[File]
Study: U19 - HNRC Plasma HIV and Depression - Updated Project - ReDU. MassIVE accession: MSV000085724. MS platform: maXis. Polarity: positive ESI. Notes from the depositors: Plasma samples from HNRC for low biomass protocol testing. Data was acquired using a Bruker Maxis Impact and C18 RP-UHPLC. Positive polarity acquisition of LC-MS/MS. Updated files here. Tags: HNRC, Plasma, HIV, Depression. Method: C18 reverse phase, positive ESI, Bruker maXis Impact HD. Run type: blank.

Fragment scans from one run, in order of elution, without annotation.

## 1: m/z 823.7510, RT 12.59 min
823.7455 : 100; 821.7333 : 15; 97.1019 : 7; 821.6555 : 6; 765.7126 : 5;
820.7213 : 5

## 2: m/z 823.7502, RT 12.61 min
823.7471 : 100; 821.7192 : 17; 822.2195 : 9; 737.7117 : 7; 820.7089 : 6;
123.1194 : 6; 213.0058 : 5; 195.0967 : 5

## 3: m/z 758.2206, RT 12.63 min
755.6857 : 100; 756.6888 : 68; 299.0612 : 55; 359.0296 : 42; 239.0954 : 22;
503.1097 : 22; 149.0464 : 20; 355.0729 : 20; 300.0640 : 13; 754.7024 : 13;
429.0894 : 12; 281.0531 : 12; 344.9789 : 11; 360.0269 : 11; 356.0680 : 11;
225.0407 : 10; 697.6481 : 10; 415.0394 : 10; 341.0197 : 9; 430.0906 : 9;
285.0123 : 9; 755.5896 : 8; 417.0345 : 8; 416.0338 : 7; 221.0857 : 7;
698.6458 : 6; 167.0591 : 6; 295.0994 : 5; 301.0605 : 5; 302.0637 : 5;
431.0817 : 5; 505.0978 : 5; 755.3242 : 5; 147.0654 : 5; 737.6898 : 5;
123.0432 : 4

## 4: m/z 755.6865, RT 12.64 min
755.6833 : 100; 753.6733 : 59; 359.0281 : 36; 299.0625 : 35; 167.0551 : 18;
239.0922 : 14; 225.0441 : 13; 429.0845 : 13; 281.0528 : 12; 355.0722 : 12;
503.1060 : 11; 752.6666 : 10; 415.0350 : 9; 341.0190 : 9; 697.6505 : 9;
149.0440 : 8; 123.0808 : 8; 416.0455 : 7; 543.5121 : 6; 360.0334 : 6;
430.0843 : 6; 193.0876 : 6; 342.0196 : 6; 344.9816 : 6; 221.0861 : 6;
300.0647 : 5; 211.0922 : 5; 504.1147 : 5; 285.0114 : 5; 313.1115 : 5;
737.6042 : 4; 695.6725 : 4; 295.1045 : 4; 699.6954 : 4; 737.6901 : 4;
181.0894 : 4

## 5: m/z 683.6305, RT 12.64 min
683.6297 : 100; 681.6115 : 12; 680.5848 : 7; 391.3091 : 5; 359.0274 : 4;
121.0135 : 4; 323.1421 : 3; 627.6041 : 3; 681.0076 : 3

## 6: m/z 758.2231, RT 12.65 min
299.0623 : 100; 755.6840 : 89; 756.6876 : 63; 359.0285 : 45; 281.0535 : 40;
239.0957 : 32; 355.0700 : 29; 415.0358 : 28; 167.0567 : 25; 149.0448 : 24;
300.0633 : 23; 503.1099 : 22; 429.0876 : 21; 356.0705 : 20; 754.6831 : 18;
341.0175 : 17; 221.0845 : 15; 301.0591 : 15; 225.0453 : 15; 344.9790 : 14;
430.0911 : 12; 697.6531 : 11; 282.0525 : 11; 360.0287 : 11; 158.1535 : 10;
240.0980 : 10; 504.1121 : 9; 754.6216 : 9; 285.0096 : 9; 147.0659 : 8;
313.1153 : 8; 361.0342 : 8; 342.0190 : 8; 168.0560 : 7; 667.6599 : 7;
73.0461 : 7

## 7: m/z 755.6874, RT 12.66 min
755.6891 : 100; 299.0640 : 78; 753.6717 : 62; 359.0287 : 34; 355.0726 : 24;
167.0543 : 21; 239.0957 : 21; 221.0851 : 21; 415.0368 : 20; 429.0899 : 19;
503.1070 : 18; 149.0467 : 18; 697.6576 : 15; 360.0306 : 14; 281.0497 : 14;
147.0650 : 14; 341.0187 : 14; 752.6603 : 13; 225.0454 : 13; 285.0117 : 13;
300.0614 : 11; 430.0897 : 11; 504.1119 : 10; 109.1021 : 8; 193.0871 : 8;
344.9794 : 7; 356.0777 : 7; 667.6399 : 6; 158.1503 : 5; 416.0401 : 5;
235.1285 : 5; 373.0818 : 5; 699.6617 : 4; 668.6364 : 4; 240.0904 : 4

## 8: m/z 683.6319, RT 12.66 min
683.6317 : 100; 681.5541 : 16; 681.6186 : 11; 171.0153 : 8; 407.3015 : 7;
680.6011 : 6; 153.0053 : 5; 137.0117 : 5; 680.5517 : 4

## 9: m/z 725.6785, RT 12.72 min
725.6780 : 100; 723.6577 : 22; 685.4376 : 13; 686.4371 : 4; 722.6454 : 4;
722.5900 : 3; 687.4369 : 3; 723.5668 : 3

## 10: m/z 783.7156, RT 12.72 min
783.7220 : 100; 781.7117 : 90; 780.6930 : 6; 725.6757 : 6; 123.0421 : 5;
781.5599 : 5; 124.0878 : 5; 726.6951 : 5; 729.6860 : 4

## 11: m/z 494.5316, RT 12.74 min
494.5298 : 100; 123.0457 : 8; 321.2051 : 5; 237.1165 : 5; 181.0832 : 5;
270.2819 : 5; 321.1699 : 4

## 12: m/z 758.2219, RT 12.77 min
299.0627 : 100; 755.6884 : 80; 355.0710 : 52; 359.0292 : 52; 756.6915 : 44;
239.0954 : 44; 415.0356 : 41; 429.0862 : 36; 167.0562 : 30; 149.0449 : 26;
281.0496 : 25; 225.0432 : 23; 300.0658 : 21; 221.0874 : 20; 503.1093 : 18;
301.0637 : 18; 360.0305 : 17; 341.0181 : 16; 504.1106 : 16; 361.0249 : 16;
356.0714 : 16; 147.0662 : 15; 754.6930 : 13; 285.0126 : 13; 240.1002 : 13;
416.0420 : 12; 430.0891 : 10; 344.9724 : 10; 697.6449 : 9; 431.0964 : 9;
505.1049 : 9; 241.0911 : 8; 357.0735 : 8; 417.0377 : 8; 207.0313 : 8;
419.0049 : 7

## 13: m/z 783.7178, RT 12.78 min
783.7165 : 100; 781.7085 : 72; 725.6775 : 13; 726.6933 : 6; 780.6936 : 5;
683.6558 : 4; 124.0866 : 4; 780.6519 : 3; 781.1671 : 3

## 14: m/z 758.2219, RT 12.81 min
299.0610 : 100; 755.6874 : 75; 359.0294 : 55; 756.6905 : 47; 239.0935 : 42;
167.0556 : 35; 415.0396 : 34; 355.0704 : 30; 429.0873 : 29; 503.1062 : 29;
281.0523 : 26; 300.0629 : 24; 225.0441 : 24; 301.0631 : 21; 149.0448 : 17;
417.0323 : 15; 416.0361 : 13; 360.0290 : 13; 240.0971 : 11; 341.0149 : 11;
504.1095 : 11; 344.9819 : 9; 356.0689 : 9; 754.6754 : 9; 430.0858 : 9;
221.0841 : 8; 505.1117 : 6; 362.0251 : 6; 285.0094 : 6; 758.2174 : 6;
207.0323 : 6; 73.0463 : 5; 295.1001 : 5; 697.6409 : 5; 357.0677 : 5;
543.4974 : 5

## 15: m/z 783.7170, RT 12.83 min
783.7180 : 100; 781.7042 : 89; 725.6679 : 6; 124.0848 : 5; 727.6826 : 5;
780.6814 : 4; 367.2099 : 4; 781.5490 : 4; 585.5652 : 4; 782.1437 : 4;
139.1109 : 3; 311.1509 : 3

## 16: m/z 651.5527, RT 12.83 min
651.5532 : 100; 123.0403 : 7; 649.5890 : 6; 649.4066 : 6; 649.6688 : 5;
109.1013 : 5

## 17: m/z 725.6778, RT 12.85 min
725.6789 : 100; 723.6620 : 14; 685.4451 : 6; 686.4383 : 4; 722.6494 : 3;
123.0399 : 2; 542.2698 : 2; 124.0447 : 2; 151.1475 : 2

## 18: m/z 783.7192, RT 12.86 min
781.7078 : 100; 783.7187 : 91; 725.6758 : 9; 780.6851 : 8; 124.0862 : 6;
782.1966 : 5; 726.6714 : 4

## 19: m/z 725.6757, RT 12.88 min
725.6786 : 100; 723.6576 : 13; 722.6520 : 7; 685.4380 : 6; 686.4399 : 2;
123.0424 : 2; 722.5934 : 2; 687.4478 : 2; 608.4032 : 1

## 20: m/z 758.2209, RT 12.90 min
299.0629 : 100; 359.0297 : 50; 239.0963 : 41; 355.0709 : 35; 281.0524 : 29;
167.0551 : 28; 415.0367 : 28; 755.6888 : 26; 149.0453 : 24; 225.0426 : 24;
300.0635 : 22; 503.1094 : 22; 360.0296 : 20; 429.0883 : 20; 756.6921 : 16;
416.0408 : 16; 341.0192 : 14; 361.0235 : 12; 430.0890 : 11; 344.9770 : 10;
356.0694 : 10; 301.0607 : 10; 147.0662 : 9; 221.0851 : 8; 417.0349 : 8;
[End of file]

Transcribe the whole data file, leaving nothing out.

Study: U19 - HNRC Plasma HIV and Depression - Updated Project - ReDU. MassIVE accession: MSV000085724. MS platform: maXis. Polarity: positive ESI. Notes from the depositors: Plasma samples from HNRC for low biomass protocol testing. Data was acquired using a Bruker Maxis Impact and C18 RP-UHPLC. Positive polarity acquisition of LC-MS/MS. Updated files here. Tags: HNRC, Plasma, HIV, Depression. Method: C18 reverse phase, positive ESI, Bruker maXis Impact HD. Run type: blank.

Fragment scans from one run, in order of elution, without annotation.

## 1: m/z 823.7510, RT 12.59 min
823.7455 : 100; 821.7333 : 15; 97.1019 : 7; 821.6555 : 6; 765.7126 : 5;
820.7213 : 5

## 2: m/z 823.7502, RT 12.61 min
823.7471 : 100; 821.7192 : 17; 822.2195 : 9; 737.7117 : 7; 820.7089 : 6;
123.1194 : 6; 213.0058 : 5; 195.0967 : 5

## 3: m/z 758.2206, RT 12.63 min
755.6857 : 100; 756.6888 : 68; 299.0612 : 55; 359.0296 : 42; 239.0954 : 22;
503.1097 : 22; 149.0464 : 20; 355.0729 : 20; 300.0640 : 13; 754.7024 : 13;
429.0894 : 12; 281.0531 : 12; 344.9789 : 11; 360.0269 : 11; 356.0680 : 11;
225.0407 : 10; 697.6481 : 10; 415.0394 : 10; 341.0197 : 9; 430.0906 : 9;
285.0123 : 9; 755.5896 : 8; 417.0345 : 8; 416.0338 : 7; 221.0857 : 7;
698.6458 : 6; 167.0591 : 6; 295.0994 : 5; 301.0605 : 5; 302.0637 : 5;
431.0817 : 5; 505.0978 : 5; 755.3242 : 5; 147.0654 : 5; 737.6898 : 5;
123.0432 : 4

## 4: m/z 755.6865, RT 12.64 min
755.6833 : 100; 753.6733 : 59; 359.0281 : 36; 299.0625 : 35; 167.0551 : 18;
239.0922 : 14; 225.0441 : 13; 429.0845 : 13; 281.0528 : 12; 355.0722 : 12;
503.1060 : 11; 752.6666 : 10; 415.0350 : 9; 341.0190 : 9; 697.6505 : 9;
149.0440 : 8; 123.0808 : 8; 416.0455 : 7; 543.5121 : 6; 360.0334 : 6;
430.0843 : 6; 193.0876 : 6; 342.0196 : 6; 344.9816 : 6; 221.0861 : 6;
300.0647 : 5; 211.0922 : 5; 504.1147 : 5; 285.0114 : 5; 313.1115 : 5;
737.6042 : 4; 695.6725 : 4; 295.1045 : 4; 699.6954 : 4; 737.6901 : 4;
181.0894 : 4

## 5: m/z 683.6305, RT 12.64 min
683.6297 : 100; 681.6115 : 12; 680.5848 : 7; 391.3091 : 5; 359.0274 : 4;
121.0135 : 4; 323.1421 : 3; 627.6041 : 3; 681.0076 : 3

## 6: m/z 758.2231, RT 12.65 min
299.0623 : 100; 755.6840 : 89; 756.6876 : 63; 359.0285 : 45; 281.0535 : 40;
239.0957 : 32; 355.0700 : 29; 415.0358 : 28; 167.0567 : 25; 149.0448 : 24;
300.0633 : 23; 503.1099 : 22; 429.0876 : 21; 356.0705 : 20; 754.6831 : 18;
341.0175 : 17; 221.0845 : 15; 301.0591 : 15; 225.0453 : 15; 344.9790 : 14;
430.0911 : 12; 697.6531 : 11; 282.0525 : 11; 360.0287 : 11; 158.1535 : 10;
240.0980 : 10; 504.1121 : 9; 754.6216 : 9; 285.0096 : 9; 147.0659 : 8;
313.1153 : 8; 361.0342 : 8; 342.0190 : 8; 168.0560 : 7; 667.6599 : 7;
73.0461 : 7

## 7: m/z 755.6874, RT 12.66 min
755.6891 : 100; 299.0640 : 78; 753.6717 : 62; 359.0287 : 34; 355.0726 : 24;
167.0543 : 21; 239.0957 : 21; 221.0851 : 21; 415.0368 : 20; 429.0899 : 19;
503.1070 : 18; 149.0467 : 18; 697.6576 : 15; 360.0306 : 14; 281.0497 : 14;
147.0650 : 14; 341.0187 : 14; 752.6603 : 13; 225.0454 : 13; 285.0117 : 13;
300.0614 : 11; 430.0897 : 11; 504.1119 : 10; 109.1021 : 8; 193.0871 : 8;
344.9794 : 7; 356.0777 : 7; 667.6399 : 6; 158.1503 : 5; 416.0401 : 5;
235.1285 : 5; 373.0818 : 5; 699.6617 : 4; 668.6364 : 4; 240.0904 : 4

## 8: m/z 683.6319, RT 12.66 min
683.6317 : 100; 681.5541 : 16; 681.6186 : 11; 171.0153 : 8; 407.3015 : 7;
680.6011 : 6; 153.0053 : 5; 137.0117 : 5; 680.5517 : 4

## 9: m/z 725.6785, RT 12.72 min
725.6780 : 100; 723.6577 : 22; 685.4376 : 13; 686.4371 : 4; 722.6454 : 4;
722.5900 : 3; 687.4369 : 3; 723.5668 : 3

## 10: m/z 783.7156, RT 12.72 min
783.7220 : 100; 781.7117 : 90; 780.6930 : 6; 725.6757 : 6; 123.0421 : 5;
781.5599 : 5; 124.0878 : 5; 726.6951 : 5; 729.6860 : 4

## 11: m/z 494.5316, RT 12.74 min
494.5298 : 100; 123.0457 : 8; 321.2051 : 5; 237.1165 : 5; 181.0832 : 5;
270.2819 : 5; 321.1699 : 4

## 12: m/z 758.2219, RT 12.77 min
299.0627 : 100; 755.6884 : 80; 355.0710 : 52; 359.0292 : 52; 756.6915 : 44;
239.0954 : 44; 415.0356 : 41; 429.0862 : 36; 167.0562 : 30; 149.0449 : 26;
281.0496 : 25; 225.0432 : 23; 300.0658 : 21; 221.0874 : 20; 503.1093 : 18;
301.0637 : 18; 360.0305 : 17; 341.0181 : 16; 504.1106 : 16; 361.0249 : 16;
356.0714 : 16; 147.0662 : 15; 754.6930 : 13; 285.0126 : 13; 240.1002 : 13;
416.0420 : 12; 430.0891 : 10; 344.9724 : 10; 697.6449 : 9; 431.0964 : 9;
505.1049 : 9; 241.0911 : 8; 357.0735 : 8; 417.0377 : 8; 207.0313 : 8;
419.0049 : 7

## 13: m/z 783.7178, RT 12.78 min
783.7165 : 100; 781.7085 : 72; 725.6775 : 13; 726.6933 : 6; 780.6936 : 5;
683.6558 : 4; 124.0866 : 4; 780.6519 : 3; 781.1671 : 3

## 14: m/z 758.2219, RT 12.81 min
299.0610 : 100; 755.6874 : 75; 359.0294 : 55; 756.6905 : 47; 239.0935 : 42;
167.0556 : 35; 415.0396 : 34; 355.0704 : 30; 429.0873 : 29; 503.1062 : 29;
281.0523 : 26; 300.0629 : 24; 225.0441 : 24; 301.0631 : 21; 149.0448 : 17;
417.0323 : 15; 416.0361 : 13; 360.0290 : 13; 240.0971 : 11; 341.0149 : 11;
504.1095 : 11; 344.9819 : 9; 356.0689 : 9; 754.6754 : 9; 430.0858 : 9;
221.0841 : 8; 505.1117 : 6; 362.0251 : 6; 285.0094 : 6; 758.2174 : 6;
207.0323 : 6; 73.0463 : 5; 295.1001 : 5; 697.6409 : 5; 357.0677 : 5;
543.4974 : 5

## 15: m/z 783.7170, RT 12.83 min
783.7180 : 100; 781.7042 : 89; 725.6679 : 6; 124.0848 : 5; 727.6826 : 5;
780.6814 : 4; 367.2099 : 4; 781.5490 : 4; 585.5652 : 4; 782.1437 : 4;
139.1109 : 3; 311.1509 : 3

## 16: m/z 651.5527, RT 12.83 min
651.5532 : 100; 123.0403 : 7; 649.5890 : 6; 649.4066 : 6; 649.6688 : 5;
109.1013 : 5

## 17: m/z 725.6778, RT 12.85 min
725.6789 : 100; 723.6620 : 14; 685.4451 : 6; 686.4383 : 4; 722.6494 : 3;
123.0399 : 2; 542.2698 : 2; 124.0447 : 2; 151.1475 : 2

## 18: m/z 783.7192, RT 12.86 min
781.7078 : 100; 783.7187 : 91; 725.6758 : 9; 780.6851 : 8; 124.0862 : 6;
782.1966 : 5; 726.6714 : 4

## 19: m/z 725.6757, RT 12.88 min
725.6786 : 100; 723.6576 : 13; 722.6520 : 7; 685.4380 : 6; 686.4399 : 2;
123.0424 : 2; 722.5934 : 2; 687.4478 : 2; 608.4032 : 1

## 20: m/z 758.2209, RT 12.90 min
299.0629 : 100; 359.0297 : 50; 239.0963 : 41; 355.0709 : 35; 281.0524 : 29;
167.0551 : 28; 415.0367 : 28; 755.6888 : 26; 149.0453 : 24; 225.0426 : 24;
300.0635 : 22; 503.1094 : 22; 360.0296 : 20; 429.0883 : 20; 756.6921 : 16;
416.0408 : 16; 341.0192 : 14; 361.0235 : 12; 430.0890 : 11; 344.9770 : 10;
356.0694 : 10; 301.0607 : 10; 147.0662 : 9; 221.0851 : 8; 417.0349 : 8;